New Networks Institute


Report 1: Bell Atlantic' Predatory Pricing of DSL

Report 2: Bell Atlantic Should Pay Compensation


Before The

New York State Attorneys General Office









Filed By


New Networks Institute

Bruce Kushnick

New Networks Institute

826 Broadway, suite 900

New York, NY 10003



Date: December 22nd., 1999





Internet Service Providers (ISPs) are mostly comprised of a rare breed of entrepreneurs who, at their own expense, clearly saw the need to supply customers with the foundations of the Digital Age --- Internet and web service provision and everything from e-mail to the creation of web sites. This group has been the real innovators of our Digital future, not the monopolies who supply local phone service, such as Bell Atlantic.

However, Bell Atlantic is harming the Internet Service Providers and Competitive Local Phone Companies (CLECs) that do not have the resources to be able to protect their own interests, and the interests of their clients, to the fullest. The Bells are also stifling competition and innovation by, in every way, creating a situation that only allows the monopoly to get stronger, while doing irreparable damage to these other companies attempting to deliver the digital future.

The Department of Justice (DOJ) has recently found that Bell Atlantic, New York has not been able to deliver an "acceptable level of performance" for the provision of competitor DSL (Digital Subscriber Line) services. In fact, the DOJ report found that 30 to 40% of all order confirmations to the CLECs were inaccurate while over 80% of all orders required some form of manual processing. (2)

"…when Bell Atlantic does return order confirmations, a substantial portion of those confirmations are inaccurate. Bell Atlantic has acknowledged in NYPSC proceedings that as many as 30 to 40 percent of confirmations are inaccurate,(30) and CLECs have alleged that levels of inaccurate confirmations are in that range or even greater.(31) Moreover, it appears that as Bell Atlantic struggles to improve its performance in returning manually processed order confirmations and rejections more quickly, its accuracy suffers significantly. In September, Bell Atlantic improved its combined UNE-P/UNE-L on-time performance for confirmations and rejections,(32) but only 42 percent of manually processed orders were correctly submitted by Bell Atlantic personnel to Bell Atlantic's provisioning systems (significantly down from only 64 percent for August).(33)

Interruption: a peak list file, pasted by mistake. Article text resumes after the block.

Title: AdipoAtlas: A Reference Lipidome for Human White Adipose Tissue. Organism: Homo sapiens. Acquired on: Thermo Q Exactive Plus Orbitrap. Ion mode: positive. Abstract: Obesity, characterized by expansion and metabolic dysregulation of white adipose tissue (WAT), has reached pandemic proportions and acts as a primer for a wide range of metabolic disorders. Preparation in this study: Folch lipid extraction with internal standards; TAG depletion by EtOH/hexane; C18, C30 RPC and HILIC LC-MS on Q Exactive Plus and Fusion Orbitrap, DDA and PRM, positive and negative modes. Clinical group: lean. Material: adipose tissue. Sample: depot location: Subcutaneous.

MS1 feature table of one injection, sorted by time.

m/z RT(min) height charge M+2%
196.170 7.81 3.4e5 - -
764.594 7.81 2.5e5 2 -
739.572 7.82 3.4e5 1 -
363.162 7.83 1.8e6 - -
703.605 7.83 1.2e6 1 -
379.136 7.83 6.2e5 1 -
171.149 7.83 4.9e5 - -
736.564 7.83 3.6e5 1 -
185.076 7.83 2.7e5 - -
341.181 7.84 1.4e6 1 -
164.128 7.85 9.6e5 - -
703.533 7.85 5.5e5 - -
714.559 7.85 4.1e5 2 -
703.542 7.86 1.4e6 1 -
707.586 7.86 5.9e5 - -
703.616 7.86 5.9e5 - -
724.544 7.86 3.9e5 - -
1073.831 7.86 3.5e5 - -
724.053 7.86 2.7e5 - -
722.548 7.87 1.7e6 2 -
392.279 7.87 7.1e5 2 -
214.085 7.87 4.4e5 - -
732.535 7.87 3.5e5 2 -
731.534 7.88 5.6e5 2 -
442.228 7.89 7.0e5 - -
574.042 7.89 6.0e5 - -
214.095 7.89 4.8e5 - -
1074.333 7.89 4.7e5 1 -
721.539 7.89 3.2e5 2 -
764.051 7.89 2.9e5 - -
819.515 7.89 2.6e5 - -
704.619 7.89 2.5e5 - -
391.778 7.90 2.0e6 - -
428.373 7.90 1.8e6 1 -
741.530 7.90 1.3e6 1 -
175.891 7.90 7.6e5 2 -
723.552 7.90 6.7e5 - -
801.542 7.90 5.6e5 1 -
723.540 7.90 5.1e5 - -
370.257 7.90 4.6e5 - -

"These problems with late and inaccurate order confirmations appear to be the result of a high degree of manual processing of hot-cut orders at the ordering stage.(34) In August, more than 83 percent of unbundled loop orders required manual processing of some kind by Bell Atlantic employees, and the problems with late or inaccurate confirmations and rejections appear to arise almost exclusively in connection with these manually processed orders"